There are many recorded instances of civilian and soldier interactions during the American Civil War, but surely one of the most touching sessions was recorded by a Pennsylvania infantryman in March 1864 at Warrenton Junction, Virginia.

Sergeant George P. McClelland reported that a small group of his fellow soldiers, led by their company commander, Captain Edward E. Clapp, inquired at likely houses whether or not they had pianos. When the response was affirmative, they “took possession of the parlors” of Virginia homes in the Warrenton area.  Once inside the parlors, the soldiers assured the unsettled occupants that they were there to serenade them. The men caused no damage, nor threatened the inhabitants.

George McClelland, in a letter to his sister, Lizzie, recorded the event: “There is a little musical talent in the Regiment.  Colonel Pearson is a good singer and several others, but our Captain beats them all.  The Regiment went on a new-fangled scout the other day.  Stopped at every good-looking house, took possession of the parlors, sat down at the piano and sang.  Called on the family of ex-Congressman Bouldin and other First Families of Virginia.  Captain Clapp sings a very pretty piece: ‘Rock Me to Sleep, Mother’ and the answer.”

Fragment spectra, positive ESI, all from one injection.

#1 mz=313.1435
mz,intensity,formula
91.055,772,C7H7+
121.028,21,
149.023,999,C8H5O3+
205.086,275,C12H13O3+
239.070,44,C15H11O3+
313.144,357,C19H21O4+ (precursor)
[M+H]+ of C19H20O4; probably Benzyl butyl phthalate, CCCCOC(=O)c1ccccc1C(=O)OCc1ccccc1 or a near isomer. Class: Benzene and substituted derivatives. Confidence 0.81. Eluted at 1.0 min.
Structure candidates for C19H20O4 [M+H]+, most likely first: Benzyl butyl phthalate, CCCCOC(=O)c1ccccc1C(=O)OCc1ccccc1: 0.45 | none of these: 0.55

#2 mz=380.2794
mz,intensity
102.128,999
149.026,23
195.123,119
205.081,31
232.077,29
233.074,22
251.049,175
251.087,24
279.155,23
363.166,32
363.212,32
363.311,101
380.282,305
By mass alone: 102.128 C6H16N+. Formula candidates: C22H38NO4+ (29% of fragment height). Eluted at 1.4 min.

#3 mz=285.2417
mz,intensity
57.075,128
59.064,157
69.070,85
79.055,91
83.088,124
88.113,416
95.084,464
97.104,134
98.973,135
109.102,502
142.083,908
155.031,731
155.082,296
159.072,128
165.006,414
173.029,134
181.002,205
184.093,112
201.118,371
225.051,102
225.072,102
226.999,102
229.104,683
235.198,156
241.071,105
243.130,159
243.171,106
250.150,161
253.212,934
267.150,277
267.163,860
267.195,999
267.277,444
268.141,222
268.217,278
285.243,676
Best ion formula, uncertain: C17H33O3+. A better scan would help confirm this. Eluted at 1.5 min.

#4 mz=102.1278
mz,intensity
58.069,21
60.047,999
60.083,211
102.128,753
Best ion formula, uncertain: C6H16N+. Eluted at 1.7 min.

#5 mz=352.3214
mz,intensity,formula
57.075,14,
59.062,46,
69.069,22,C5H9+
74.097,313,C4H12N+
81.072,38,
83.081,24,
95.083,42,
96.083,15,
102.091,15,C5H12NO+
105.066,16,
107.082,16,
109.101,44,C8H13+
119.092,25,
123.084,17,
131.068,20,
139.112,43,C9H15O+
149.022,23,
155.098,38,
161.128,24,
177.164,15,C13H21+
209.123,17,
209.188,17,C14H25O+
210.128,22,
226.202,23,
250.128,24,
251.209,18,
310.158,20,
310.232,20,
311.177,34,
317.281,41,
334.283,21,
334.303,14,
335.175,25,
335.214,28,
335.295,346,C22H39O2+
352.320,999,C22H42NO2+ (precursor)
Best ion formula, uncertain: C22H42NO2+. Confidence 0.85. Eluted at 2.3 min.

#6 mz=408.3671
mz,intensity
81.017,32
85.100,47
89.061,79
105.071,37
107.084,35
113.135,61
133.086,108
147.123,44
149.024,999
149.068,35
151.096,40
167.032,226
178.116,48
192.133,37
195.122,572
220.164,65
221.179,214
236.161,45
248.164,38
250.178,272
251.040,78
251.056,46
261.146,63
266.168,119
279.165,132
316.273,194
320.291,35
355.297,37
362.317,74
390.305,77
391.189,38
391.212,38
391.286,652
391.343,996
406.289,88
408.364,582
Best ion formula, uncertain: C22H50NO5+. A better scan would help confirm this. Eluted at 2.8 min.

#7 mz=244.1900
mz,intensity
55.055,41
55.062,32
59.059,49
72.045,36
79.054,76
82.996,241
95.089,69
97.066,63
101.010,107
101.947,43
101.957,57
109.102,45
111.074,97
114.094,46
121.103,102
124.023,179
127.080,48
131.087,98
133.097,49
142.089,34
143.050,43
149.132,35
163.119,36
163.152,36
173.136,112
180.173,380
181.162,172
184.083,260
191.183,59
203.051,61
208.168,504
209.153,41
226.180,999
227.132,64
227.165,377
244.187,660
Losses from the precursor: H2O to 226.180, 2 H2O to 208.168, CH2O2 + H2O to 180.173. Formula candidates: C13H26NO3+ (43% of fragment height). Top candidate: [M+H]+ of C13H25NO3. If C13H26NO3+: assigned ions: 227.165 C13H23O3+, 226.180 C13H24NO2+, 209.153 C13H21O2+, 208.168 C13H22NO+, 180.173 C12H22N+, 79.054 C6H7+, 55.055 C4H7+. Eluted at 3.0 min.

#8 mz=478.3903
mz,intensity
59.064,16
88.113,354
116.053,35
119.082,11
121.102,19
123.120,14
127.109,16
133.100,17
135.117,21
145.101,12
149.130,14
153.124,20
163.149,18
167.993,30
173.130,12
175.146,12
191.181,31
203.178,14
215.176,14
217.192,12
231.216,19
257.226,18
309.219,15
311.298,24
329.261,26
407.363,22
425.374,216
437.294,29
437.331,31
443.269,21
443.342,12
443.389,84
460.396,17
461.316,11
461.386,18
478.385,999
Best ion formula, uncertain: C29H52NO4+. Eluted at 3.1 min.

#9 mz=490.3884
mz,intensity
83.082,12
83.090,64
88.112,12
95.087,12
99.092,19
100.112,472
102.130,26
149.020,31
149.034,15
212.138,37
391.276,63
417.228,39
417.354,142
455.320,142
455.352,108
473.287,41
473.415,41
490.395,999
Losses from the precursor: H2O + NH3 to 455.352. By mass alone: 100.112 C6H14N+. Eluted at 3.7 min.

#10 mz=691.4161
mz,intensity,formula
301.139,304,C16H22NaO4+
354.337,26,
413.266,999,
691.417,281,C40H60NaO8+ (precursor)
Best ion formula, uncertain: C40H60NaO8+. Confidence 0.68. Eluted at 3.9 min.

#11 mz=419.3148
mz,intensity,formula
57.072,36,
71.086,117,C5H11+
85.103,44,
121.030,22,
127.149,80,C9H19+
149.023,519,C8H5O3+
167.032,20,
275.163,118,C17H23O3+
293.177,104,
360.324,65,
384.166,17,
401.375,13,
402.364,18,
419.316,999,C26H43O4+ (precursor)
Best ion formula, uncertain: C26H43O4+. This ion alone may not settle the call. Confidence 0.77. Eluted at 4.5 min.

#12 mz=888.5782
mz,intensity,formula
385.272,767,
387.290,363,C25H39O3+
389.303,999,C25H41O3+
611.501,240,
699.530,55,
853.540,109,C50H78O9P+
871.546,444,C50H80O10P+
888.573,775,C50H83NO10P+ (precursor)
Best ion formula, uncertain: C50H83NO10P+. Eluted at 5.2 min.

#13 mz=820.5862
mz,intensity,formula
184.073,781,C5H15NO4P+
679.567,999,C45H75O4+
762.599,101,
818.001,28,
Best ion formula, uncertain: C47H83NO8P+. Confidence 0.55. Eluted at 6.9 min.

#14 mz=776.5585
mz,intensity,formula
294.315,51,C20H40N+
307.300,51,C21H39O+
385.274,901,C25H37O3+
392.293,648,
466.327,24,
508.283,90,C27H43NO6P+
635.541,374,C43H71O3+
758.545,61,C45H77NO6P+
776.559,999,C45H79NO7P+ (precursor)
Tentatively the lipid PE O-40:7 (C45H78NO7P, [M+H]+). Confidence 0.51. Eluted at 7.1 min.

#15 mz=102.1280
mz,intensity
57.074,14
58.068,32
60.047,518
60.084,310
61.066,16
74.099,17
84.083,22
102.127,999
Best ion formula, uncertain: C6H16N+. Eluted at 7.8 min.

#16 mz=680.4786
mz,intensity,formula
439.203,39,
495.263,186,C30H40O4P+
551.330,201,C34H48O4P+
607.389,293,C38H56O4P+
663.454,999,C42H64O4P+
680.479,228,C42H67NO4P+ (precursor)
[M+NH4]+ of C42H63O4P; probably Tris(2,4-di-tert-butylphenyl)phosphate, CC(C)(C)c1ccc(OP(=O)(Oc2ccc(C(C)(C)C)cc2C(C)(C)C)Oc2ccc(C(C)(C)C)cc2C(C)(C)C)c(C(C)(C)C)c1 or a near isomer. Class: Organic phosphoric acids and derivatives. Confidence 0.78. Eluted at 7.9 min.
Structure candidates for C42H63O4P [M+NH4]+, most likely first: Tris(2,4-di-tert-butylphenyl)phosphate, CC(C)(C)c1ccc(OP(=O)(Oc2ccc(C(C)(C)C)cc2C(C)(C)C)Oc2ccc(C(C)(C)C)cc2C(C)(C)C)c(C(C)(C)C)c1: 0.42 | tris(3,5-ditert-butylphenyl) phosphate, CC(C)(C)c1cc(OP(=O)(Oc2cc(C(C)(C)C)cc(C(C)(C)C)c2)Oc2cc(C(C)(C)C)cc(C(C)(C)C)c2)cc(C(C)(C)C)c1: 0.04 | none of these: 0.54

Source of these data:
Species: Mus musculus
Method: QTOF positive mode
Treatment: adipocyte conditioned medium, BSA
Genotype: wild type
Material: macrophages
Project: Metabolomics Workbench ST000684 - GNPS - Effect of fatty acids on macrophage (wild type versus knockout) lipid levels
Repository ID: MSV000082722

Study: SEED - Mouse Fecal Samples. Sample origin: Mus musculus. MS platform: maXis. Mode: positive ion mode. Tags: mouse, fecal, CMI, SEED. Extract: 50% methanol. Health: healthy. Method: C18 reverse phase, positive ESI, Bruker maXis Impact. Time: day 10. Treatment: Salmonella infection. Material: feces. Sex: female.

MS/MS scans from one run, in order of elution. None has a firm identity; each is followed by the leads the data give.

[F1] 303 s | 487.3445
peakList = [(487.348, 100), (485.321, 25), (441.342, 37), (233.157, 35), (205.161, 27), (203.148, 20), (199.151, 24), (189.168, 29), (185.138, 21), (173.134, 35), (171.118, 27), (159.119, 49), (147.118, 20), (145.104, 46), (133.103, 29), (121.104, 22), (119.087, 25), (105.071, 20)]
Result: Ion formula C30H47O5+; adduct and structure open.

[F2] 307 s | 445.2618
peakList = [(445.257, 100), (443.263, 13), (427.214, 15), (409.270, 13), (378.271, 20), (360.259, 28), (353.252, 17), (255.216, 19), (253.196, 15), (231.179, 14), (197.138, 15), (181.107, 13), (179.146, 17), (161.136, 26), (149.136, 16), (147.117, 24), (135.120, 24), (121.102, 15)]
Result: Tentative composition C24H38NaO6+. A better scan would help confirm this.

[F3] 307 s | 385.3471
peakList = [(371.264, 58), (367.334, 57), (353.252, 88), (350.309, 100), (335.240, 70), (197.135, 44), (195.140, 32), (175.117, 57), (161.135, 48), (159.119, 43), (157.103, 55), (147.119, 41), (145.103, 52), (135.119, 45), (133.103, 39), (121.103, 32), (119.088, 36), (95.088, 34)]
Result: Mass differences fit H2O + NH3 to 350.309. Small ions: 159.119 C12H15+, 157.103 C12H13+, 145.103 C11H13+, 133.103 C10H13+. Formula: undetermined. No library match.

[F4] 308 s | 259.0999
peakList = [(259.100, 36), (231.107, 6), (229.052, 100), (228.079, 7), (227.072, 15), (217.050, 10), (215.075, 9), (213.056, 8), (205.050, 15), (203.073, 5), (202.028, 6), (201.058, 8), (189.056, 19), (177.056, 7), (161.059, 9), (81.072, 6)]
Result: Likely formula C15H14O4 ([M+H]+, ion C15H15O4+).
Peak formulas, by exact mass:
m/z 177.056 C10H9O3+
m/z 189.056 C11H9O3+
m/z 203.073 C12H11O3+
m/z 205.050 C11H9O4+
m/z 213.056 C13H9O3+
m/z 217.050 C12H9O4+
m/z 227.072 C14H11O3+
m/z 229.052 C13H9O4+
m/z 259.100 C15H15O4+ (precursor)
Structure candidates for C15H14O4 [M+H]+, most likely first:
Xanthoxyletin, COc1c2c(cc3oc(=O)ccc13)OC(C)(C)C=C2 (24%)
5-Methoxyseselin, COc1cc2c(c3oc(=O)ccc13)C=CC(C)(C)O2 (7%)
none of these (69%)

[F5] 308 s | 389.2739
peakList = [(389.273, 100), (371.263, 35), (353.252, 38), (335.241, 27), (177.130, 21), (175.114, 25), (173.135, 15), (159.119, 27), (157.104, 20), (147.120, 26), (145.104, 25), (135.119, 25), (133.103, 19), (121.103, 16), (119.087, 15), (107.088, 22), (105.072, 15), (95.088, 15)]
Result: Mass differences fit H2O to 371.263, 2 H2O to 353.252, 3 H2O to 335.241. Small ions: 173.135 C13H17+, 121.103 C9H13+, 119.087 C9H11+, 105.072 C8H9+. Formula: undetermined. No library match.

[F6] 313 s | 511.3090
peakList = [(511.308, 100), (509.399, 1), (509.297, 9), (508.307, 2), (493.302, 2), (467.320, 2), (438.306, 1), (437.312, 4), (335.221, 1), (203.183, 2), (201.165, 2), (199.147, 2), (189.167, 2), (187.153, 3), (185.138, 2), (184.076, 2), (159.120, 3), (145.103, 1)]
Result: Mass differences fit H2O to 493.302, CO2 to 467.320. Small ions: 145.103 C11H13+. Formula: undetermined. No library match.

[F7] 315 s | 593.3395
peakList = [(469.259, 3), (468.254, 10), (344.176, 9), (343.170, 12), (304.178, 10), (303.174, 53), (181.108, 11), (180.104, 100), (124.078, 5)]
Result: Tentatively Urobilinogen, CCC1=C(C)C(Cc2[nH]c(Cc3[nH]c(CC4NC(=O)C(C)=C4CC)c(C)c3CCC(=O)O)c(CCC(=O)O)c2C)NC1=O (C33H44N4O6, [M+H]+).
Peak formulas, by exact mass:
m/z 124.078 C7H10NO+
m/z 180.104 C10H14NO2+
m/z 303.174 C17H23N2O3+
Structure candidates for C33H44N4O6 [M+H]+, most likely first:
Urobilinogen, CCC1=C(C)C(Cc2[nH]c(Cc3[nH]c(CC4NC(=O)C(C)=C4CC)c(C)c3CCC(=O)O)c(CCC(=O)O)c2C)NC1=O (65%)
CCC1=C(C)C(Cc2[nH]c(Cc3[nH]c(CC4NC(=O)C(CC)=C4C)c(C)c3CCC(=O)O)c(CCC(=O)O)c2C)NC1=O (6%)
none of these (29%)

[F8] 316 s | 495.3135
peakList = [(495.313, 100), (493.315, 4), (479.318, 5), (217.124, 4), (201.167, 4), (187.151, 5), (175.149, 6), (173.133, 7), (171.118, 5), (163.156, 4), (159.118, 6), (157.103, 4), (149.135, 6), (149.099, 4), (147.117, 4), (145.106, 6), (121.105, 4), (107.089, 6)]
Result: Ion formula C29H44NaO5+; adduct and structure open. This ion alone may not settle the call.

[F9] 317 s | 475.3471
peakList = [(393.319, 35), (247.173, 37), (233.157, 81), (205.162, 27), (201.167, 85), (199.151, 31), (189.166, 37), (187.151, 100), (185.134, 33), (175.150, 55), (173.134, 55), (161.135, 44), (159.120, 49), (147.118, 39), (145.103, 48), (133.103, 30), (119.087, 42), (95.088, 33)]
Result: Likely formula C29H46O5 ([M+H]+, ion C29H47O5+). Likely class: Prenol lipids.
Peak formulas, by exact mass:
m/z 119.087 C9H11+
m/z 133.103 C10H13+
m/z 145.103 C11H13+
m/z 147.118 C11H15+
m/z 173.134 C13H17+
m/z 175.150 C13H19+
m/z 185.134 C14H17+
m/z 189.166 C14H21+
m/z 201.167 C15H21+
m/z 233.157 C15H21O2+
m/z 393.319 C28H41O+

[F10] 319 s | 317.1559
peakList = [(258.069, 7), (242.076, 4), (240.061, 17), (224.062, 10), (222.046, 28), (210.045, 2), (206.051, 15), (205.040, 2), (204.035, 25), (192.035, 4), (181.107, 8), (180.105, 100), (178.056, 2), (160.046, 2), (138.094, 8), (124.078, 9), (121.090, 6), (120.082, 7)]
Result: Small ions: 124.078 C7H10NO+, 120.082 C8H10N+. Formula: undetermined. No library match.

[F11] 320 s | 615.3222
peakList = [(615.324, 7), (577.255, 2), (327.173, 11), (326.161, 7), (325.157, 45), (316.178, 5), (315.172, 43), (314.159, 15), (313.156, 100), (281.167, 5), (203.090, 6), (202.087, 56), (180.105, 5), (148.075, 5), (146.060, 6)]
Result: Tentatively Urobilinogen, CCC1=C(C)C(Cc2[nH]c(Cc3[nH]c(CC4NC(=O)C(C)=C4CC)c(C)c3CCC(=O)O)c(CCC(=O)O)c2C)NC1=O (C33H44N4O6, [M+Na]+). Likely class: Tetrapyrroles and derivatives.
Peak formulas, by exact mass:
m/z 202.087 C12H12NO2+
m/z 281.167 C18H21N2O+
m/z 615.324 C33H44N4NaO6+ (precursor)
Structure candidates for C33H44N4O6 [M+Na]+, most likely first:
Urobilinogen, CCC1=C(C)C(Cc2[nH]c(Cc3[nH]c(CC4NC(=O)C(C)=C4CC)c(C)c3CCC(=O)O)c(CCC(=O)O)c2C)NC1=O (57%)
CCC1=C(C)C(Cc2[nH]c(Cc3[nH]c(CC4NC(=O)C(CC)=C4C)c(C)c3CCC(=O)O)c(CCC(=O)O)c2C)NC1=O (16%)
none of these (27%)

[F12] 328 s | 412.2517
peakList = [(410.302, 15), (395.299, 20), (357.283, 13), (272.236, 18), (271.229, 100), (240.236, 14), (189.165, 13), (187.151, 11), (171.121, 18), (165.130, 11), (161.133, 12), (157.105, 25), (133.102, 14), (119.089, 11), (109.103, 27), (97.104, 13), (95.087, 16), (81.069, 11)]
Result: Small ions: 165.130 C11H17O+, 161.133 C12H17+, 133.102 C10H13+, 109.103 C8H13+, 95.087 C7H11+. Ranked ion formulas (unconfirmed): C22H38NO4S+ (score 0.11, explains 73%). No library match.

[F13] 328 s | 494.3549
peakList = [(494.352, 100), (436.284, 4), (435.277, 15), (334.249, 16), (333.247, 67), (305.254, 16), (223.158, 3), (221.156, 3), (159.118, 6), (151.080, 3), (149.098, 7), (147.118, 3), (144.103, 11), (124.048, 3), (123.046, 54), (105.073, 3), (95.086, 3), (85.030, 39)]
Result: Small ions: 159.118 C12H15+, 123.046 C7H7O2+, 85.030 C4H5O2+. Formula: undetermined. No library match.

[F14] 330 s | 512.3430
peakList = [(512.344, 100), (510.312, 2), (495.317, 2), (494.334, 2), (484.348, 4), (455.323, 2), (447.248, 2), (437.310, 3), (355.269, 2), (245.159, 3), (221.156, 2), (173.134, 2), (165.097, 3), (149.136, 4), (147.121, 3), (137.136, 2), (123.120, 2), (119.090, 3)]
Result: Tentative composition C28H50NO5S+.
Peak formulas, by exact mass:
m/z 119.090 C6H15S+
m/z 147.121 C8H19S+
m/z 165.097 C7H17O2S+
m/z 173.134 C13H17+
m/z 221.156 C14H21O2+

Since any military age Southern men would have been off fighting with Robert E. Lee’s Army of Northern Virginia, we can assume the occupants of the houses, who were the audiences for these singing sessions, were adult females and children.  They surely were non-plussed by this Yankee intrusion.  Certainly, the women would tell of these Union soldier choristers over the decades following the war.  For a brief time, music transcended the differences between North and South and introduced a tender expression of love in a setting surrounded by war.

Rock Me to Sleep, Mother is a poignant mid-nineteenth century song with words by Florence Perry and music by John Hill Hewitt.

Backward, backward turn backwards, O Time, in your flight,

Make me a child again for just tonight;

Mother, come back from the echoless shore,

Take me again to your heart as of yore,

Kiss from my forehead the furrows of care,

Smooth the few silver threads out of my hair;

Over my slumbers your loving watch keep,

Rock me to sleep, Mother, rock me to sleep.

Rock me, rock me, rock me to sleep;

Rock me, rock me to sleep.

Photo courtesy of the Library of Congress.
Source: Your Brother in Arms: A Union Soldier’s Odyssey, Robert C. Plumb, University of Missouri Press, Blue and Gray Series.